Monday, January 27, 2014

Old-Fashioned American Hot Fudge Sauce

The closest that most people have come to having proper old-fashioned American hot fudge is a fast food ice cream sundae or a store-bought microwaveable bottle of hot fudge topping. You might not be aware that it's possible to do much better. But it is.

Jar of homemade hot fudge sauce.
A jar of homemade hot fudge sauce, which tastes nothing like what you can buy in any store.

Imagine hot fudge with the taste and texture of a block of chocolate fudge, except in thick liquid form. You know the fudge that you get on beach boardwalks and at theme parks? It'll be a thick syrup version of that. 

This recipe isn't 100% perfect because I cobbled together the ingredients from what we already had at home, but it's very good. If I were to do it over again:
  1. I'd add honey to help inhibit crystallization, since it may be a bit grainy for some (although I happen to like the graininess, which makes it even more reminiscent of candy store fudge).
  2. I'd also try making this with whole milk or even heavy cream instead of 2% milk.
This recipe was developed in the Greenfeld Test Kitchen this week. Consider it a first iteration.

1/2 cup semisweet chocolate chips
3 tbsp butter
2 cups dark brown sugar
1 1/2 cups of 2% milk
1 tbsp vanilla
1/4 c unsweetened cocoa powder

Melt butter in saucepan on medium heat. I like to brown it carefully for a minute or so after it melts. Just be careful not to go overboard with browning the butter.

Bring the heat down to medium-low. Add the other ingredients. Stir the mixture constantly until the chocolate chips have melted. I use a silicone spatula for this. Once everything is mixed and the chocolate chips have melted, bring the heat back up to medium.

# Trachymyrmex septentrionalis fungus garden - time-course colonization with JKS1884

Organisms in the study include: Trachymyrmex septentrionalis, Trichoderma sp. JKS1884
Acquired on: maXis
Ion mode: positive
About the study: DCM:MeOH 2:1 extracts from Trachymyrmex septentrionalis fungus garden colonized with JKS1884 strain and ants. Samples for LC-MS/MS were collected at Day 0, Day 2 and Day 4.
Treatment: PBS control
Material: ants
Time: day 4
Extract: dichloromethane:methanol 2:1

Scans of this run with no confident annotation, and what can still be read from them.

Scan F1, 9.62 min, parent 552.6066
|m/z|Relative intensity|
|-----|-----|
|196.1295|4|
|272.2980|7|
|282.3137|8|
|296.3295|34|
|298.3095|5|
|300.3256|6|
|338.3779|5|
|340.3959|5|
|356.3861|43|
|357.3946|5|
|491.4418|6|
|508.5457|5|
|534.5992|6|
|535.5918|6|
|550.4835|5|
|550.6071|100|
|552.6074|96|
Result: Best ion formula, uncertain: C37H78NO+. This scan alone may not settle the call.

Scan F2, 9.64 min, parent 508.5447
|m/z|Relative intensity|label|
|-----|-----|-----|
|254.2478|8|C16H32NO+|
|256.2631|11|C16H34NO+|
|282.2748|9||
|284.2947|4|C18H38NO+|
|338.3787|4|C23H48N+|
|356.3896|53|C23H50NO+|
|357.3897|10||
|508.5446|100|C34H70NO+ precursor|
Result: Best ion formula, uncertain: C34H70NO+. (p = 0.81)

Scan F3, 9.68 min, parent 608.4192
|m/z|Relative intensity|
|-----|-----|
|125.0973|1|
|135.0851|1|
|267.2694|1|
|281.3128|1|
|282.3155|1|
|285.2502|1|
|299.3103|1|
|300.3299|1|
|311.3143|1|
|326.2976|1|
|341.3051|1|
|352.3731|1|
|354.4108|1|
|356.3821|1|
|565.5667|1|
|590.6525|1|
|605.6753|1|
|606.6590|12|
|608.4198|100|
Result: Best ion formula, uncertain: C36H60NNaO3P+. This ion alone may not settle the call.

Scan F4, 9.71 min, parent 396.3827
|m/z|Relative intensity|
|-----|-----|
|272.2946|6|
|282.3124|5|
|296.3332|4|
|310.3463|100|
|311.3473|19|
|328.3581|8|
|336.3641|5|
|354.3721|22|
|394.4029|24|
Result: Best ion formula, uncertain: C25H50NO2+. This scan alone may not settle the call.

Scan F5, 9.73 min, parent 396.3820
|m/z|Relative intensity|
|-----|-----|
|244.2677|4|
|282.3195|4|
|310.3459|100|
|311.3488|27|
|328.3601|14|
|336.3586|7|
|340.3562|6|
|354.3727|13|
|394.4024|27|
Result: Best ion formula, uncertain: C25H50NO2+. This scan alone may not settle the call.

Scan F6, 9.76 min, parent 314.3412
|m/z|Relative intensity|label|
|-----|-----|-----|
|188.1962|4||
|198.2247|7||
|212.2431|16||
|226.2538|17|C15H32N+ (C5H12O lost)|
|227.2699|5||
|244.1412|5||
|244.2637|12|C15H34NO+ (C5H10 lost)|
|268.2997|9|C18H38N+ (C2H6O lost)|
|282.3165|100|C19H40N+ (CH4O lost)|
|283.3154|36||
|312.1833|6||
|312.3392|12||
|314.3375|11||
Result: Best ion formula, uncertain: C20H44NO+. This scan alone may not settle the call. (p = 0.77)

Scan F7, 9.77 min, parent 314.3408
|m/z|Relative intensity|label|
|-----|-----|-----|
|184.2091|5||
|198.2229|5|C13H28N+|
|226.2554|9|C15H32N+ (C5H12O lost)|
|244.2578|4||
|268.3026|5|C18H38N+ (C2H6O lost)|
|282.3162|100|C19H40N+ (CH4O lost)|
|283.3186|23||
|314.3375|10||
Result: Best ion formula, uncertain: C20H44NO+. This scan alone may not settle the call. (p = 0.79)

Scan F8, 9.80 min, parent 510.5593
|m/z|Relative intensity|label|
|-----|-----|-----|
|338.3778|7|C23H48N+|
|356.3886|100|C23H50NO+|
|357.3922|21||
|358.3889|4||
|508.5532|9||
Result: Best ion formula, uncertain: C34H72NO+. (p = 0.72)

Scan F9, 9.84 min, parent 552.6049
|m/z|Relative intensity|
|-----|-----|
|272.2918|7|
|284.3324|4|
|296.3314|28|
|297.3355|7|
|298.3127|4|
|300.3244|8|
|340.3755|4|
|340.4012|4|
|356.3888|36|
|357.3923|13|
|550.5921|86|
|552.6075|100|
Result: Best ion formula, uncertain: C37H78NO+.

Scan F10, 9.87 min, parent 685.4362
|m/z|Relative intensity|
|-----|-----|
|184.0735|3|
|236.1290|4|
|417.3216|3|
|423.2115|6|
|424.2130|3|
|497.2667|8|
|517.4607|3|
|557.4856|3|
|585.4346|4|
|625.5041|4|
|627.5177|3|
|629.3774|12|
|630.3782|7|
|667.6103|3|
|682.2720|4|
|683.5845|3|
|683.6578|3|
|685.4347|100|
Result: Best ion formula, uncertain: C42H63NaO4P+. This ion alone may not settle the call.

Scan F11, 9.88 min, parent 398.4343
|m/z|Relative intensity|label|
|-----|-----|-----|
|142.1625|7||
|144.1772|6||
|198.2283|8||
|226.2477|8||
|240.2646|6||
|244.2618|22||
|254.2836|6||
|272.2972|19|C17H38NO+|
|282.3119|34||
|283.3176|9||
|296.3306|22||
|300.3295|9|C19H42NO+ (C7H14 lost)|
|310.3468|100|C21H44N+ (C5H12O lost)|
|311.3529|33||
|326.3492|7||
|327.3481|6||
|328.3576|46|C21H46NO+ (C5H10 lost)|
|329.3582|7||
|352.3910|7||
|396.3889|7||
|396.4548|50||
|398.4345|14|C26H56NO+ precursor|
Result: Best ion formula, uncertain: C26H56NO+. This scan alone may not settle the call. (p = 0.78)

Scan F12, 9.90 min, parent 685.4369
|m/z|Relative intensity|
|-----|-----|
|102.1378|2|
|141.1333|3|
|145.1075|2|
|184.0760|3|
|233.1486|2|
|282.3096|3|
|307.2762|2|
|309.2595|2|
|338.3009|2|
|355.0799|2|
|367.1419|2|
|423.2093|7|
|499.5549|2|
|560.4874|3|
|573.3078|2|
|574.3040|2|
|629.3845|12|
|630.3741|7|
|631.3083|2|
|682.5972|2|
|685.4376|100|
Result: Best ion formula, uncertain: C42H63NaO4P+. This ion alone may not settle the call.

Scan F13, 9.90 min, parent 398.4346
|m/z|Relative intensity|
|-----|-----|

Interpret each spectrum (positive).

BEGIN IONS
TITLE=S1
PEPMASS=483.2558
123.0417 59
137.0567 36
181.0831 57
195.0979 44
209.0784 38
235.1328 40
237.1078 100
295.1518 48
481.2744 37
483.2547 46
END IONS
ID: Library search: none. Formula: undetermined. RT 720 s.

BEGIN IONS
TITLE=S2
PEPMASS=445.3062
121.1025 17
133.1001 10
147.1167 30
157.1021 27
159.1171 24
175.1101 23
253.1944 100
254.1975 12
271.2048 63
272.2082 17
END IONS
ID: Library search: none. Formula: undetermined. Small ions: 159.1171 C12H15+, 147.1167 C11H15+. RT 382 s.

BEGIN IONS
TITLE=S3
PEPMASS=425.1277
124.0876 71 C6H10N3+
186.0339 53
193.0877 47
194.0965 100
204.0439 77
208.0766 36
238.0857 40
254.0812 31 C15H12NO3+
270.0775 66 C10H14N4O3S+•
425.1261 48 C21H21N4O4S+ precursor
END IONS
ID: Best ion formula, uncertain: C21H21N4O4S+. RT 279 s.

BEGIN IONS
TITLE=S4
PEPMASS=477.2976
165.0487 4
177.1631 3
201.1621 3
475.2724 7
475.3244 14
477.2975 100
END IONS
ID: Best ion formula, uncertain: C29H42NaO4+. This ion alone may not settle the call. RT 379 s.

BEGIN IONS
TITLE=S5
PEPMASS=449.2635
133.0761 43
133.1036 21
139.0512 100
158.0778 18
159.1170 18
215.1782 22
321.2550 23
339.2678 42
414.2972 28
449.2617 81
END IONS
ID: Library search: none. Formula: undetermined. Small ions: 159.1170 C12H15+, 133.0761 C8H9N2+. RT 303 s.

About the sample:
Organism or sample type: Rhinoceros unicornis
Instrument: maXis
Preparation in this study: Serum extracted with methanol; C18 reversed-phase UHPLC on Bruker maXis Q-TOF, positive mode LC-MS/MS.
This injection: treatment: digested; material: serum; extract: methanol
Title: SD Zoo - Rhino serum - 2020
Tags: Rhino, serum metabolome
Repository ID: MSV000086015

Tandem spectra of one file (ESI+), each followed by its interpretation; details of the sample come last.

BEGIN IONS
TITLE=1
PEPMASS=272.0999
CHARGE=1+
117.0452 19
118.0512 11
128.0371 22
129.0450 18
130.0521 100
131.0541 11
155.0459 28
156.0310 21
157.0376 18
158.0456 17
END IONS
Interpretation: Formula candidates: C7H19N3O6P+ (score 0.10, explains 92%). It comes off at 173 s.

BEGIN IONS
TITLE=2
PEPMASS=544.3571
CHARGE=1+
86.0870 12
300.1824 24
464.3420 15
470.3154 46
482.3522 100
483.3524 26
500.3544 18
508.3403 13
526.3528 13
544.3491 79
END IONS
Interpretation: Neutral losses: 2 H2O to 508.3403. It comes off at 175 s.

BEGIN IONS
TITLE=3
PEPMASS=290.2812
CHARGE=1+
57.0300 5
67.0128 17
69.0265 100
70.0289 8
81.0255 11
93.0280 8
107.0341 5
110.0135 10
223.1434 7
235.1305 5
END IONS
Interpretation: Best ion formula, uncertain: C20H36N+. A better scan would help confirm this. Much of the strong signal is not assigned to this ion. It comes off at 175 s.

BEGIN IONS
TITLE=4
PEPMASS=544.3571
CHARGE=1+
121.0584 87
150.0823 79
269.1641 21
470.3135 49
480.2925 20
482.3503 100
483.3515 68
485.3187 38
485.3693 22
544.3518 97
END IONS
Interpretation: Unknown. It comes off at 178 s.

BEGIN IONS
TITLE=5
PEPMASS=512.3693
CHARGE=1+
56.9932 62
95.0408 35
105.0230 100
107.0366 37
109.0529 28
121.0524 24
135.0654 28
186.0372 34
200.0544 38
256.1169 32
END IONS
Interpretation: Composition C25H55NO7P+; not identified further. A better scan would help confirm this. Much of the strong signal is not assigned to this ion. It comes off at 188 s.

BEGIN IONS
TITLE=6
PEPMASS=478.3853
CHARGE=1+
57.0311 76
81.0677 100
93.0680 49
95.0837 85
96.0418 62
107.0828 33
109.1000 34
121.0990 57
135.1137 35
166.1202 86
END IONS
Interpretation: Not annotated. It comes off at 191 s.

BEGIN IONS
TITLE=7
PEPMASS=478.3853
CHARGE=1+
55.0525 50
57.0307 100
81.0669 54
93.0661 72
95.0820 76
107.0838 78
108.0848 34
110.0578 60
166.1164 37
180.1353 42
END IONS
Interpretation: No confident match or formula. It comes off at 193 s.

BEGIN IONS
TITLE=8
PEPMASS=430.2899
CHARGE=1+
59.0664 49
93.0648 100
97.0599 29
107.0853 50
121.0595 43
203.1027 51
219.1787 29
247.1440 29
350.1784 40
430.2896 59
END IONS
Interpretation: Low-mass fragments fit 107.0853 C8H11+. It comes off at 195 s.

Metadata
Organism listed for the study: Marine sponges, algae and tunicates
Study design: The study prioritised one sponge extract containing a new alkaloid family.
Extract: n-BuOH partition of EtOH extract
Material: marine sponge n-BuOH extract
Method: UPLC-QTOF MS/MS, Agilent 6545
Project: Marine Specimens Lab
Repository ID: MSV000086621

Hot fudge sauce, at the start of the confectionery process.

At this point, the mixture should be smooth and thin. Here the color is lighter than expected, but it will soon darken into a richer, more familiar fudge color.

The temperature of the mixture should rise. Keep an eye on it, stirring it every now and then. Use the silicone spatula to scrape the sides of the saucepan down regularly.

Hot fudge boiling in a saucepan.

Observe the confectionery process. As the mixture increases in temperature, changes to color and viscosity will appear.

When it rises to 220 degrees, bring it down to medium-low. Watch it carefully as the temperature continues to rise. As soon as it hits 225 degrees, turn off the heat. Your hot fudge is ready to serve.

Now, get your ice cream out and scoop it into bowls. Spoon the hot fudge over the ice cream generously. It will thicken as it cools, transforming into a slightly chewy texture that is fun to eat.

Bowl of candy cane ice cream, topped with homemade hot fudge.

Close-up showing the grainy texture of the resulting fudge sauce, which looks and tastes similar to candy shop fudge.

Danny and I poured this over holiday candy cane ice cream. The combination was perfect.